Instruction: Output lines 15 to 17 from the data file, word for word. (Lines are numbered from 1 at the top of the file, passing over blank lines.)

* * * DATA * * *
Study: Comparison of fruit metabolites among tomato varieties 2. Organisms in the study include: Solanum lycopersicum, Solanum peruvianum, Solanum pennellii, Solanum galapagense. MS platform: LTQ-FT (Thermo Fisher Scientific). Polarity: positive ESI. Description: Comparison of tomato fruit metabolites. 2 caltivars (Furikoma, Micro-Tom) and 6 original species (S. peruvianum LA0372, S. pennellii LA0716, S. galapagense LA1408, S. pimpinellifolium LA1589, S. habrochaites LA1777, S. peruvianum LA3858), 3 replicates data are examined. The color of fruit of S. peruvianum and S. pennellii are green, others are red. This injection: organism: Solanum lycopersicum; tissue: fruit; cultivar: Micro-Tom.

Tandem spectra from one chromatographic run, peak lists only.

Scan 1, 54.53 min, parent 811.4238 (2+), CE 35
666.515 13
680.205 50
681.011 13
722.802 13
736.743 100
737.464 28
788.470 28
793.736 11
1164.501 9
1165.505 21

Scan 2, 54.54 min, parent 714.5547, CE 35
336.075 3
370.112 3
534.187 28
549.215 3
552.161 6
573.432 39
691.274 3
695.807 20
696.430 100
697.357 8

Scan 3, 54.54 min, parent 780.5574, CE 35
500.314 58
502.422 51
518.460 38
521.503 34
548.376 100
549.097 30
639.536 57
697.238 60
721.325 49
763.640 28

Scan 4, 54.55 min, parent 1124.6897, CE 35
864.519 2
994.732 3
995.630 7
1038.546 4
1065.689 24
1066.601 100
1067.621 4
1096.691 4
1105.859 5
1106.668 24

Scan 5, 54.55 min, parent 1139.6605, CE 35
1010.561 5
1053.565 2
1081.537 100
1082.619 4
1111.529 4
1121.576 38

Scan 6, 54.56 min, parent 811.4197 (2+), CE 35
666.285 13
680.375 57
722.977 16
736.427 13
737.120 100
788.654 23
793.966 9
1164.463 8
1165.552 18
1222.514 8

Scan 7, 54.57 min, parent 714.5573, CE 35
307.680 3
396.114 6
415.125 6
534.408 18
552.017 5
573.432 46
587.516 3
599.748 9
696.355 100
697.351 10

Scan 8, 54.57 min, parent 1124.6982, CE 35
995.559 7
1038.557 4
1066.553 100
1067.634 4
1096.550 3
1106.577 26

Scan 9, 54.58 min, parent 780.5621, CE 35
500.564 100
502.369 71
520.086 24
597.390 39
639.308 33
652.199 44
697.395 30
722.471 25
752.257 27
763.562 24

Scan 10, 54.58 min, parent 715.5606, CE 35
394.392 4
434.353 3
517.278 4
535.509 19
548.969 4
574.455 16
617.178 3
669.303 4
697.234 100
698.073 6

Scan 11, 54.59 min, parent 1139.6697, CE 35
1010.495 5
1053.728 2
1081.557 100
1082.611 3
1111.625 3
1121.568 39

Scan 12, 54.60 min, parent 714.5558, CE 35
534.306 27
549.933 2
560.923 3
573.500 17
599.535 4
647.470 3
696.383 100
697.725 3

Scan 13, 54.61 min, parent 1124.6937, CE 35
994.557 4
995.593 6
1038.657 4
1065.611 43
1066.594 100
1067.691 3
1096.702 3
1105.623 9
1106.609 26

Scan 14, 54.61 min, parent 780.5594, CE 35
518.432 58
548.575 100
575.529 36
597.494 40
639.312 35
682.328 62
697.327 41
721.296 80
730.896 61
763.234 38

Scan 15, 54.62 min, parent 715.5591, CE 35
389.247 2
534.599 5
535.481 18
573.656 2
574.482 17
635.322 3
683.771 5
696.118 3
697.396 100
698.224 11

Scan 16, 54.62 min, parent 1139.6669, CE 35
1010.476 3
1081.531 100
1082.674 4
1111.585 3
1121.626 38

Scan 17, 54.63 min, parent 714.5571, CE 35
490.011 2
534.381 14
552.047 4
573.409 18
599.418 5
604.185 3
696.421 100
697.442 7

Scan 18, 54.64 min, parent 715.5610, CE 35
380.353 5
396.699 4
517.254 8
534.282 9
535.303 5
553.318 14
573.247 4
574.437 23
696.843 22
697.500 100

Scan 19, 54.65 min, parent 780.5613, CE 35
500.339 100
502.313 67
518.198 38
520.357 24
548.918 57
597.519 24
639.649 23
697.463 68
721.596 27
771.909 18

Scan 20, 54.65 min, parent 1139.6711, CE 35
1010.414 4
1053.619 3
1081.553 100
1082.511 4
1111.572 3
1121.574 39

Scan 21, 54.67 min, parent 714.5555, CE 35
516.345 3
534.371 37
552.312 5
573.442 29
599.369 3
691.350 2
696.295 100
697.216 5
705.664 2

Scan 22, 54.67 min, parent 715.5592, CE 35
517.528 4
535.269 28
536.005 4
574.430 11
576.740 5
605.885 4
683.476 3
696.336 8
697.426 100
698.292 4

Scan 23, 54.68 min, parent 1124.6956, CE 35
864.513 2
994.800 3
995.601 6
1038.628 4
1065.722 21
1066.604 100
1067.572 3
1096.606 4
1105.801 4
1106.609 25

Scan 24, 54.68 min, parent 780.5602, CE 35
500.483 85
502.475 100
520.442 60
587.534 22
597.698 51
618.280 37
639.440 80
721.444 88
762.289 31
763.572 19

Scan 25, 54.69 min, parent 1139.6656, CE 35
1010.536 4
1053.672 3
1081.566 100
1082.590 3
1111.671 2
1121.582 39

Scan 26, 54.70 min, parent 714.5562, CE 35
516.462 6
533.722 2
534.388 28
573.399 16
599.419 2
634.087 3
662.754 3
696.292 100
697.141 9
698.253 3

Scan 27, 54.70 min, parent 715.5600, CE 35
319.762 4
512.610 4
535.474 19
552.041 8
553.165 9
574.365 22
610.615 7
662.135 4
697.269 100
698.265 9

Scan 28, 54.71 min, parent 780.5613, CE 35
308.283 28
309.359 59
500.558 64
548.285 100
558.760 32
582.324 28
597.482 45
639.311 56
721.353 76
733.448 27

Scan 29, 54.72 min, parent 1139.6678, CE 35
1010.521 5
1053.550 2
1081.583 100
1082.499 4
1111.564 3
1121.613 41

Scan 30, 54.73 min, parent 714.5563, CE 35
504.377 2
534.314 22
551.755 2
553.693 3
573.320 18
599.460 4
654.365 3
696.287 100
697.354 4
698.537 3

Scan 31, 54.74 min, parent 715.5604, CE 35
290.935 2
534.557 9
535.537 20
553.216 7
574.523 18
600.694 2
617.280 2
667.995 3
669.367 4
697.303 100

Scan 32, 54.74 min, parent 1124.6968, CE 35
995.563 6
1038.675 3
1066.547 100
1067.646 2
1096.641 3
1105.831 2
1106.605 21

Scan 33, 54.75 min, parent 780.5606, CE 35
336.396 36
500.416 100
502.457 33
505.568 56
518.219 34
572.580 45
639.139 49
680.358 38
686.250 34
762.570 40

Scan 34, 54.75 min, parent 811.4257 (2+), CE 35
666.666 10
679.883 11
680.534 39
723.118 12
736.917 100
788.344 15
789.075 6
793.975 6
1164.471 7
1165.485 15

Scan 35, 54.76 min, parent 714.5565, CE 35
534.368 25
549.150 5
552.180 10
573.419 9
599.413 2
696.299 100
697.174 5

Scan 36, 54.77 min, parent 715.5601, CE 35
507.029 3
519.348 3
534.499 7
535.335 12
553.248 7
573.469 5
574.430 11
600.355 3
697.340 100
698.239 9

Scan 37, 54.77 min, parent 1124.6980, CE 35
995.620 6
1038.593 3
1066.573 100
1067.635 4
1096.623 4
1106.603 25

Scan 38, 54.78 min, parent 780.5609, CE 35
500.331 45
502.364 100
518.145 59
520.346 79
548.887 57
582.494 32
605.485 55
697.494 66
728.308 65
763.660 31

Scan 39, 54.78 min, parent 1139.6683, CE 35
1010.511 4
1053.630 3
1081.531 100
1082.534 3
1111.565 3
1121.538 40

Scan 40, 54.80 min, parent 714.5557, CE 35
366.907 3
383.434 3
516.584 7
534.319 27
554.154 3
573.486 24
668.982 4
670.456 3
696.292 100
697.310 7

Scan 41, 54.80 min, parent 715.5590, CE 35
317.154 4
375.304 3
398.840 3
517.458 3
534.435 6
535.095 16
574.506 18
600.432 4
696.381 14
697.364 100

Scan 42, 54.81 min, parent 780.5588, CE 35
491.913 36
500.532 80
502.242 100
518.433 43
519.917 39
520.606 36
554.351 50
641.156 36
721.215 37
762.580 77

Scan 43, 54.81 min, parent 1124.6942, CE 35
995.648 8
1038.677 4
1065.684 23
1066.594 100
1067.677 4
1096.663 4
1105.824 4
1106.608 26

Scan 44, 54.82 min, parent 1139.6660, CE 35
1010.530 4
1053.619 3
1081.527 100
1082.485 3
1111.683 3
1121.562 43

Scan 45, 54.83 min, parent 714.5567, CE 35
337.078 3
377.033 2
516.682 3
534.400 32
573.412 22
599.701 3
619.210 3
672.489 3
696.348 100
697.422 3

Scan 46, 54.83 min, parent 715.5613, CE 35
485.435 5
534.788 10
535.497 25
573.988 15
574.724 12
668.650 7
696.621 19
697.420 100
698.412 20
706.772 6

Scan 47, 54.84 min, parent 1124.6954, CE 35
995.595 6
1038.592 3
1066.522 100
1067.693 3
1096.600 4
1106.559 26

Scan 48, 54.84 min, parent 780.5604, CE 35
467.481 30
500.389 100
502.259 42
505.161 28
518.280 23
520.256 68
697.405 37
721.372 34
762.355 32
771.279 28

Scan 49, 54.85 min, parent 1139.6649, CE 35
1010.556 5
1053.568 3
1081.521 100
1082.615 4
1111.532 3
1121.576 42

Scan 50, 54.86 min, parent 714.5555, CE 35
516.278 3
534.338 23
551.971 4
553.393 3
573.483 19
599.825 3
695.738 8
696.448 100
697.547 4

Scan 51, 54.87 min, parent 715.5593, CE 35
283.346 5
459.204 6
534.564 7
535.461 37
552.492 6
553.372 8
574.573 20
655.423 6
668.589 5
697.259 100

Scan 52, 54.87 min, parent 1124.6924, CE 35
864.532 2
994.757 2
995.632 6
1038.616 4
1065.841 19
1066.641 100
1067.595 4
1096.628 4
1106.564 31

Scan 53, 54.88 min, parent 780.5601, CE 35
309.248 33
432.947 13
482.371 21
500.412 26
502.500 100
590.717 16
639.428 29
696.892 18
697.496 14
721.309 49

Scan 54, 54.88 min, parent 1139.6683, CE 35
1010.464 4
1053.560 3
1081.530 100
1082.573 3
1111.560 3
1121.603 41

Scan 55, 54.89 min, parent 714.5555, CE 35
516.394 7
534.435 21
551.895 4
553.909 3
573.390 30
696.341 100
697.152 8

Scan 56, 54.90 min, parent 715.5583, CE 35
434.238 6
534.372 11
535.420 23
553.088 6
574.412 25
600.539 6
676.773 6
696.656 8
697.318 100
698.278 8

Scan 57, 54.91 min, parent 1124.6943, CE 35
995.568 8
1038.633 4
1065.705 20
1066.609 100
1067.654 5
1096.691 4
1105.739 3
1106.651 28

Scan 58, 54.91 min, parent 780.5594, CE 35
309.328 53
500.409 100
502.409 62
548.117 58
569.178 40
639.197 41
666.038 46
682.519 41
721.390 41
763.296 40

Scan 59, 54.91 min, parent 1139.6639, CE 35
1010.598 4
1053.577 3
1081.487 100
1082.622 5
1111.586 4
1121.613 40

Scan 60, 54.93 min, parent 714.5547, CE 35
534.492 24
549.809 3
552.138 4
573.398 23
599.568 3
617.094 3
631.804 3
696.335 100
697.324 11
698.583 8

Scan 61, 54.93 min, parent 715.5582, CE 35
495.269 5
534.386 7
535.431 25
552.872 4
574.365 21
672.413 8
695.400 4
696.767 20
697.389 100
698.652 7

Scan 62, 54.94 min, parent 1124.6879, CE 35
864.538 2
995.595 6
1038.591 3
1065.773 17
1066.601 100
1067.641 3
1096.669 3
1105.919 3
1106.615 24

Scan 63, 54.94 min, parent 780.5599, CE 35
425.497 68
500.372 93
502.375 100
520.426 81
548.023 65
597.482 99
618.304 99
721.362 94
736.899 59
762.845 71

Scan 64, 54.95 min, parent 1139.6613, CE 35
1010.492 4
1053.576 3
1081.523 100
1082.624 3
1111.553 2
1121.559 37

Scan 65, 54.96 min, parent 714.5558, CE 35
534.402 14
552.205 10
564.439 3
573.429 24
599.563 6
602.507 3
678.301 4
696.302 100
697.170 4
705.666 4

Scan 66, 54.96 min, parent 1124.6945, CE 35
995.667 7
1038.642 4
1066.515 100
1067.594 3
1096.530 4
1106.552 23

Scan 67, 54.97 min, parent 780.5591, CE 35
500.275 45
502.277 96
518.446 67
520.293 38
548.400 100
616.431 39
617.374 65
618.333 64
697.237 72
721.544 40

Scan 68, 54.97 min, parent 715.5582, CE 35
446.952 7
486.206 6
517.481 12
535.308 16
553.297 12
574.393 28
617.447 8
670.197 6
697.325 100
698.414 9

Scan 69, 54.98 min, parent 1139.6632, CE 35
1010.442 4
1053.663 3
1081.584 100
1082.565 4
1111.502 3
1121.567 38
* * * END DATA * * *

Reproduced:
336.075 3
370.112 3
534.187 28